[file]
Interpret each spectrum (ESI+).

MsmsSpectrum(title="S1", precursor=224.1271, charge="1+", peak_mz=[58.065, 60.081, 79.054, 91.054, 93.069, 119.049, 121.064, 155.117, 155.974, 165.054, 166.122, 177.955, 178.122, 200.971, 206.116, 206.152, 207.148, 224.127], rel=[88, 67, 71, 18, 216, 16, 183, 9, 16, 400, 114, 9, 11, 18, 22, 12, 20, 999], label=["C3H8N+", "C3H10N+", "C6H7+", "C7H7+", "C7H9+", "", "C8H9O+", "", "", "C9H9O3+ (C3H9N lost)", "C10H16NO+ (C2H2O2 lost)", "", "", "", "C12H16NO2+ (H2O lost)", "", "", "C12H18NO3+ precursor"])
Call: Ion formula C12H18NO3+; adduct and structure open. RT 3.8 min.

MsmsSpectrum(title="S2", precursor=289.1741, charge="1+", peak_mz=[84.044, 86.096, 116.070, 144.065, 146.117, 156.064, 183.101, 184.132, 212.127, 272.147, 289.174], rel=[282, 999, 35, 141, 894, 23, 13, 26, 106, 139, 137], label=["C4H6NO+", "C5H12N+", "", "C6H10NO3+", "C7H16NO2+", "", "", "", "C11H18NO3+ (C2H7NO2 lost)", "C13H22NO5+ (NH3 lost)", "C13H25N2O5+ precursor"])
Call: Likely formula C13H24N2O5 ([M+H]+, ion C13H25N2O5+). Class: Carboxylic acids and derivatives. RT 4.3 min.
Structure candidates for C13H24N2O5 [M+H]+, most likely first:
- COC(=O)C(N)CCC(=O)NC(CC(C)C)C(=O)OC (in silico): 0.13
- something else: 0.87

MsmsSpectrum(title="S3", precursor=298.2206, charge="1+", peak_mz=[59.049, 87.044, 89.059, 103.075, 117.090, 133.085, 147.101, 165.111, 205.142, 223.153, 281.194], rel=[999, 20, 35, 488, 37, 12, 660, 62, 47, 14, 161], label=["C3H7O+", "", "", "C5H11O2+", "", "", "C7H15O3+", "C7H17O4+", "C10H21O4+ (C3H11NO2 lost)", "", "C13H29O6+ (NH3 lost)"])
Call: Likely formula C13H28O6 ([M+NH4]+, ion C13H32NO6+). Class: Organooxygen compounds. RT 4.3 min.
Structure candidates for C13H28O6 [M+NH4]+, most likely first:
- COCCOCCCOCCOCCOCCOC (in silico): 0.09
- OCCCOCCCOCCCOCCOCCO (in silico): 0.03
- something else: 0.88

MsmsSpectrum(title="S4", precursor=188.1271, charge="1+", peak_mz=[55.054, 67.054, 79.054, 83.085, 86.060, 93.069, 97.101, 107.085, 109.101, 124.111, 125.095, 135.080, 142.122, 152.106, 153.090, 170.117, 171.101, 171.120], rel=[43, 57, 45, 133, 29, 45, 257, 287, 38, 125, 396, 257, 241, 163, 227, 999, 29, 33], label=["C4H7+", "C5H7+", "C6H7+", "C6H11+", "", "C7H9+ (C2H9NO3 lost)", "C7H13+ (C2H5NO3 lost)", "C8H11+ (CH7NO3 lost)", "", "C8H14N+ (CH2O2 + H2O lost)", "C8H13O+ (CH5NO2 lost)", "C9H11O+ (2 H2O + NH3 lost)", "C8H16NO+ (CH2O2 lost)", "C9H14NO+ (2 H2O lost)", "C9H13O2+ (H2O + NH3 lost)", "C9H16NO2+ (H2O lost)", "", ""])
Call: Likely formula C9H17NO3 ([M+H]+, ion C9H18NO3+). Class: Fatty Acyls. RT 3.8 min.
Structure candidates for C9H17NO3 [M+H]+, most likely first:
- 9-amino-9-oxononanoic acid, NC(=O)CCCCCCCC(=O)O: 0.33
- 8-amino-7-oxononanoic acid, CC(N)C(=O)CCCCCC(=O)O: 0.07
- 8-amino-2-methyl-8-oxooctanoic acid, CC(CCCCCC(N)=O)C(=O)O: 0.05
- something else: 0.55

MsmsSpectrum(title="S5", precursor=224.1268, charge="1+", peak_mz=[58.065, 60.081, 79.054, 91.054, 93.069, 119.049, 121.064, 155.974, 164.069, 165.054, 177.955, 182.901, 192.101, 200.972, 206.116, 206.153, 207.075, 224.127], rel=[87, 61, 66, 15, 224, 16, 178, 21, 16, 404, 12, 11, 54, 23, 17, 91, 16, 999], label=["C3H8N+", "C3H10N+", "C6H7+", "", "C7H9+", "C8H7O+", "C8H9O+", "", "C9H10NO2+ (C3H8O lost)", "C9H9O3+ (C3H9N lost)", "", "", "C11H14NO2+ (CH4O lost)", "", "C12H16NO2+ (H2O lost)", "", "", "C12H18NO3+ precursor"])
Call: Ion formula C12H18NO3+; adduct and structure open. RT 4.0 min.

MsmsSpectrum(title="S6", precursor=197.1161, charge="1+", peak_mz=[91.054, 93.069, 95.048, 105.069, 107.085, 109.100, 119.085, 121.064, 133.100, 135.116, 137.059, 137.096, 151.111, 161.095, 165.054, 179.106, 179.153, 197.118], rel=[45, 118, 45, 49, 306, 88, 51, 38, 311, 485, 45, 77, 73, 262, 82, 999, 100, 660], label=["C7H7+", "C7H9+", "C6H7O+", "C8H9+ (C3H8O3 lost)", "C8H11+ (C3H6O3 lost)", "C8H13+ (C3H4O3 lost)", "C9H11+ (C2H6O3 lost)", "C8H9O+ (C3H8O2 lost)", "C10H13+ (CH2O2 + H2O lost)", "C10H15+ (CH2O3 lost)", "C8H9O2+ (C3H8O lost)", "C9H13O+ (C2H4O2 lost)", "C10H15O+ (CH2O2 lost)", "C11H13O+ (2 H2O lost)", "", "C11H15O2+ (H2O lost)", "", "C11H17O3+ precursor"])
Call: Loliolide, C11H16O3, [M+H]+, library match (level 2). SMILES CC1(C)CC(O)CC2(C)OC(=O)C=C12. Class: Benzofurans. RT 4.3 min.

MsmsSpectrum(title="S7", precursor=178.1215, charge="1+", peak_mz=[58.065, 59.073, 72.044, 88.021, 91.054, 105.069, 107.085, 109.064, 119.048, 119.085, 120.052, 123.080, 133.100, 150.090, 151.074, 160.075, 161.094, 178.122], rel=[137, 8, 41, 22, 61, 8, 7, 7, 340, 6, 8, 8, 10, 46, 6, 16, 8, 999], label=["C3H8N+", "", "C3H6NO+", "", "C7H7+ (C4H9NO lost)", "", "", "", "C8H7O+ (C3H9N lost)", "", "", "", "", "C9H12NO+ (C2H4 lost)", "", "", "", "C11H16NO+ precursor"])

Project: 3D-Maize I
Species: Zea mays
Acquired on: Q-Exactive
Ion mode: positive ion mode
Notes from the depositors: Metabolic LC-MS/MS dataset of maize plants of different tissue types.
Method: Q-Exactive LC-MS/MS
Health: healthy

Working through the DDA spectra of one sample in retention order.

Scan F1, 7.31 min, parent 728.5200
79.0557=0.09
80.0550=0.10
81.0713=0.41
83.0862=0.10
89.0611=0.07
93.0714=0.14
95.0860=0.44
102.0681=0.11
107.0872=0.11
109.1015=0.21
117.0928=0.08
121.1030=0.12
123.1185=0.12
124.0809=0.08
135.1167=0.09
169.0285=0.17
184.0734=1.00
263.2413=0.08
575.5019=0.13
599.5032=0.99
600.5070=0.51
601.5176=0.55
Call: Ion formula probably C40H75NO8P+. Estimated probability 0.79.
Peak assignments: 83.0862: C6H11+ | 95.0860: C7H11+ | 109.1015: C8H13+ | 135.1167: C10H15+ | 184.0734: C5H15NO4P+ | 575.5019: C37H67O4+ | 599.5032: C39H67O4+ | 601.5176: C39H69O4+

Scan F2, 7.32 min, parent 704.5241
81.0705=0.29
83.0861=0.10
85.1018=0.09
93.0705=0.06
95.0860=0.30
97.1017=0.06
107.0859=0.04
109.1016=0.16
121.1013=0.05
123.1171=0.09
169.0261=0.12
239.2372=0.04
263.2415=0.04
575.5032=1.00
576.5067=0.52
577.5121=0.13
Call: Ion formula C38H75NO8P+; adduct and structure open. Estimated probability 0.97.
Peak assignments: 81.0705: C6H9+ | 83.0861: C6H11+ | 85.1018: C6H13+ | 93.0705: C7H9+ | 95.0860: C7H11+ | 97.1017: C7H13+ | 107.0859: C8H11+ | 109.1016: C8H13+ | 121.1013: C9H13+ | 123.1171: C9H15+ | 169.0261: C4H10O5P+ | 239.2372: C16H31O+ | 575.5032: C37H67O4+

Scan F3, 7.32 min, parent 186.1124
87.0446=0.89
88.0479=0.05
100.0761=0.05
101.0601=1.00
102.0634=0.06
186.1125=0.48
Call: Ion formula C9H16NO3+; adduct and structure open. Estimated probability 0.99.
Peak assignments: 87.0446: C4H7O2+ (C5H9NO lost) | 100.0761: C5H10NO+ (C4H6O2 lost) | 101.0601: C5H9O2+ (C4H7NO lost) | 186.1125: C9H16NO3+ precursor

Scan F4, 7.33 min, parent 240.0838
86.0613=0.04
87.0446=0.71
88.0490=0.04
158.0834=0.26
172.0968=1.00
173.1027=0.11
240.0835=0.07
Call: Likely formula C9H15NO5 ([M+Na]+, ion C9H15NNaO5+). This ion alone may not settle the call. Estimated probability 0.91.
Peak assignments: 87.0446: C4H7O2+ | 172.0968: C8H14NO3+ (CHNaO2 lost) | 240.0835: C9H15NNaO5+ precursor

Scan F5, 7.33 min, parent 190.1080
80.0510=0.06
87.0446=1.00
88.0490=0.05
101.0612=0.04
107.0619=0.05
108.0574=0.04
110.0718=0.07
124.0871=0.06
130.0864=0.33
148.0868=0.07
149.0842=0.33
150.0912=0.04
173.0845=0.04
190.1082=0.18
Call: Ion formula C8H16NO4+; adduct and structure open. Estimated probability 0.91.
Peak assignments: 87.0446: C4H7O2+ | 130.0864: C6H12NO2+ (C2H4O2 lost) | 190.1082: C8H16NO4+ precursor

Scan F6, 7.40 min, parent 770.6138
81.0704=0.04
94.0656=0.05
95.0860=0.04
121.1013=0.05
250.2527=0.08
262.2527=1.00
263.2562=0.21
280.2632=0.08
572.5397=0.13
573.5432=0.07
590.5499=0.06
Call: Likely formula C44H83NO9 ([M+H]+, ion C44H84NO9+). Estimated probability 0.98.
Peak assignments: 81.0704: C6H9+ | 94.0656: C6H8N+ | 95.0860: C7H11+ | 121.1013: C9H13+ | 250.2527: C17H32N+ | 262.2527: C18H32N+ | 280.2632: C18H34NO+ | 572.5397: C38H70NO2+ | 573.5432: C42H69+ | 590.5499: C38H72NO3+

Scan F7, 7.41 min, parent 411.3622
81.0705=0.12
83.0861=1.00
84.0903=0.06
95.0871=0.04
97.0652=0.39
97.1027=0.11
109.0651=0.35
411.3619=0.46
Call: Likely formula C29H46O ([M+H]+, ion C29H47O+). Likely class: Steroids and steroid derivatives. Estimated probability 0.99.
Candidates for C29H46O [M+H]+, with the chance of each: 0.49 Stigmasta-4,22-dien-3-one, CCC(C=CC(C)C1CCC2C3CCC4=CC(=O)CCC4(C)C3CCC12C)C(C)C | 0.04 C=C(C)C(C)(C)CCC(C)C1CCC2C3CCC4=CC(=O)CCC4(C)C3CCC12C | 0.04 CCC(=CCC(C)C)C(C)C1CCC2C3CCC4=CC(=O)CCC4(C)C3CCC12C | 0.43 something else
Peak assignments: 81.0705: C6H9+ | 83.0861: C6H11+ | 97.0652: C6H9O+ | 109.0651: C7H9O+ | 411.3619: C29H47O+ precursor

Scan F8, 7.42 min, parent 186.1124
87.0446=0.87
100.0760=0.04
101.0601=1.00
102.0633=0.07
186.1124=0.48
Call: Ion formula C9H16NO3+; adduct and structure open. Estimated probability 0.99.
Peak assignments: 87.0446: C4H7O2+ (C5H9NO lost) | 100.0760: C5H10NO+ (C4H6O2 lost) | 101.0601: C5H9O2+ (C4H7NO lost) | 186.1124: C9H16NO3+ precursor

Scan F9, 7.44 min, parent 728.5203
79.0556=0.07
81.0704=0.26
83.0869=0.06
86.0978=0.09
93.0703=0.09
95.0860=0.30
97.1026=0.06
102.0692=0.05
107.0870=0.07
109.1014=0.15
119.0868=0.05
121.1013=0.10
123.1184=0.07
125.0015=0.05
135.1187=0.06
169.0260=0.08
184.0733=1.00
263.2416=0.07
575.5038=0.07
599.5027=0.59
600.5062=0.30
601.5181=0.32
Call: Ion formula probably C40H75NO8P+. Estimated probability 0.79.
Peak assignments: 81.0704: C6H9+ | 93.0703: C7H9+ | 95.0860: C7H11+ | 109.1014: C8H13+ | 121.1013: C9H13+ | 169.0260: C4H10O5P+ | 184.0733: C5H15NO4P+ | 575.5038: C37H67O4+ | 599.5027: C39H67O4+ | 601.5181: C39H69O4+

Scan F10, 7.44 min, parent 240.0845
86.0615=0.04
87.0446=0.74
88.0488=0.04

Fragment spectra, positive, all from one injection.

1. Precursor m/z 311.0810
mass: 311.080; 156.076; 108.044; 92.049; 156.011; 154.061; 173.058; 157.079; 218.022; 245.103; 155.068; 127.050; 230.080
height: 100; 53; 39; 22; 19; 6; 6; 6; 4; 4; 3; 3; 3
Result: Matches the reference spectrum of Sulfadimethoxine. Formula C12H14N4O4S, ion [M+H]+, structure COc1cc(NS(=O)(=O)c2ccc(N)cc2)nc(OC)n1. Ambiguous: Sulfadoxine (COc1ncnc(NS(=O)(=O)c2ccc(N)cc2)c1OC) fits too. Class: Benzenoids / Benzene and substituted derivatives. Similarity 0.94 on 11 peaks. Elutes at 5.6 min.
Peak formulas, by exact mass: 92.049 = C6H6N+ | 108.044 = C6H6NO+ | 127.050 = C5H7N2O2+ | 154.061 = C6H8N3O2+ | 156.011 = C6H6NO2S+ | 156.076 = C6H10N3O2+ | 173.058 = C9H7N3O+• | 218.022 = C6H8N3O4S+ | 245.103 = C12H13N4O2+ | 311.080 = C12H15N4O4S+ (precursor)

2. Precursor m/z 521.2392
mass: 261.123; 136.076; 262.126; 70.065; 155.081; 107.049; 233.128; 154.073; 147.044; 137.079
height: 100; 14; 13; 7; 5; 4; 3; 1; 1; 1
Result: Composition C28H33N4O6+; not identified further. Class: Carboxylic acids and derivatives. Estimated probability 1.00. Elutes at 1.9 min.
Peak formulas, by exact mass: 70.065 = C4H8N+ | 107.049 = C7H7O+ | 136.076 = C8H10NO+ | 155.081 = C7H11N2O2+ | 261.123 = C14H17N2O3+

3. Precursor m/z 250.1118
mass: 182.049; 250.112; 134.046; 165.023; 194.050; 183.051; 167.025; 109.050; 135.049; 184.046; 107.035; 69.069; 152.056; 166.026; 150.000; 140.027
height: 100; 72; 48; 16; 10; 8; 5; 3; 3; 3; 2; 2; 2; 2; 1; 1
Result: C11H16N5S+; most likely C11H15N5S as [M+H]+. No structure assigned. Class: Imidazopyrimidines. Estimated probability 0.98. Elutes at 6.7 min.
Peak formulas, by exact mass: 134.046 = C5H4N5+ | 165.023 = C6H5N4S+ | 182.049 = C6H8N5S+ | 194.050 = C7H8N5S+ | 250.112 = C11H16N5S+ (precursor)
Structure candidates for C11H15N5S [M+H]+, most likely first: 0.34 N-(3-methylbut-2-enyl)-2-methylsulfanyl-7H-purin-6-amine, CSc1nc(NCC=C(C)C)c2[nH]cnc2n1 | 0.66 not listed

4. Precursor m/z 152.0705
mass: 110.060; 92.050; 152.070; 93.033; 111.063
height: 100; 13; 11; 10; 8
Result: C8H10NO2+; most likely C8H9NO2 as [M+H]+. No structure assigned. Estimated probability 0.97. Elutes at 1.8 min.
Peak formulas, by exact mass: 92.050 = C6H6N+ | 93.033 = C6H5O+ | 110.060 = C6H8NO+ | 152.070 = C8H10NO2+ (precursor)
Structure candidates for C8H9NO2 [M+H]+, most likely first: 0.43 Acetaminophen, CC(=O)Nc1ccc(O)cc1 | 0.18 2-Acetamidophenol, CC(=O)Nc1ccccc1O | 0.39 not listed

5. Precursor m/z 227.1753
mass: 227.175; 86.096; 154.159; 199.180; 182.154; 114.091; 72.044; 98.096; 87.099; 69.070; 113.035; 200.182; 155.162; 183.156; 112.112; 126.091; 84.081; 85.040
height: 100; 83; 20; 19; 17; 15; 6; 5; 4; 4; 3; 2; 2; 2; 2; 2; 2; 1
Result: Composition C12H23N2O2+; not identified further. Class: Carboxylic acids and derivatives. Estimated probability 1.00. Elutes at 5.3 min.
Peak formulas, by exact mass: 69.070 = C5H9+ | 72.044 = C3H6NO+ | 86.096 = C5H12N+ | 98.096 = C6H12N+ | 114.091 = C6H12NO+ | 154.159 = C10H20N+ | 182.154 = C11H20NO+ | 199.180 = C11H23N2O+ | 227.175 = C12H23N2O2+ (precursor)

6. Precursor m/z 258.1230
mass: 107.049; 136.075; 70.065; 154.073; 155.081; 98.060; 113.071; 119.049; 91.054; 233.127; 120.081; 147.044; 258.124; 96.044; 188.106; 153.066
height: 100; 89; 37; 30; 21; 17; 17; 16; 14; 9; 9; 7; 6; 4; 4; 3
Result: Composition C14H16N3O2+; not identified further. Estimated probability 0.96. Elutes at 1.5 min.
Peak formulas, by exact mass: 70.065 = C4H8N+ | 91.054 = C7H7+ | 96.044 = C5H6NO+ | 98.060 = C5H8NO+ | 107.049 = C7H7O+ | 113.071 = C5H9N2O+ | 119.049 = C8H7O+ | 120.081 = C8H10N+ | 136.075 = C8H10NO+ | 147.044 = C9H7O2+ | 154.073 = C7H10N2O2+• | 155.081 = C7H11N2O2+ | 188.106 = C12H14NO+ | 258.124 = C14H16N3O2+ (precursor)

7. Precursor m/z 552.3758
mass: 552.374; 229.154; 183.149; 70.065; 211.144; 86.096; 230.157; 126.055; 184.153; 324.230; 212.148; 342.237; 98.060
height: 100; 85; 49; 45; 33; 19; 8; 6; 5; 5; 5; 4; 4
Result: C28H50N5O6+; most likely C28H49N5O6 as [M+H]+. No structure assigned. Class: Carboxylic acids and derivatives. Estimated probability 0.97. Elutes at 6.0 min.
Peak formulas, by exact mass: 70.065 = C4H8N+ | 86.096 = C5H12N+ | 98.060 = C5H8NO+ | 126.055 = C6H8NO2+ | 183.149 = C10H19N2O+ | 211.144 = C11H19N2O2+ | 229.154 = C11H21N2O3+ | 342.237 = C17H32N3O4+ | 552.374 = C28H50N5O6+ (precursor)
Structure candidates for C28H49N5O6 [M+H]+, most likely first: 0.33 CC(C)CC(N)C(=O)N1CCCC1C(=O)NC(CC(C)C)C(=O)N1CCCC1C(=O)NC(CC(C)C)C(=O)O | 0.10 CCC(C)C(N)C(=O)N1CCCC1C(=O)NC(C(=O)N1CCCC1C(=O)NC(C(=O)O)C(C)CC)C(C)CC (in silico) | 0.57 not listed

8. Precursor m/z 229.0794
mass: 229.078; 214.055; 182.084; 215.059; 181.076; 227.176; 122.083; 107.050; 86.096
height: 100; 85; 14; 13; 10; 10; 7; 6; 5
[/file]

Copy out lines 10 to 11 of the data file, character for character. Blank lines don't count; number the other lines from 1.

Call: Likely formula C13H28O6 ([M+NH4]+, ion C13H32NO6+). Class: Organooxygen compounds. RT 4.3 min.
Structure candidates for C13H28O6 [M+NH4]+, most likely first: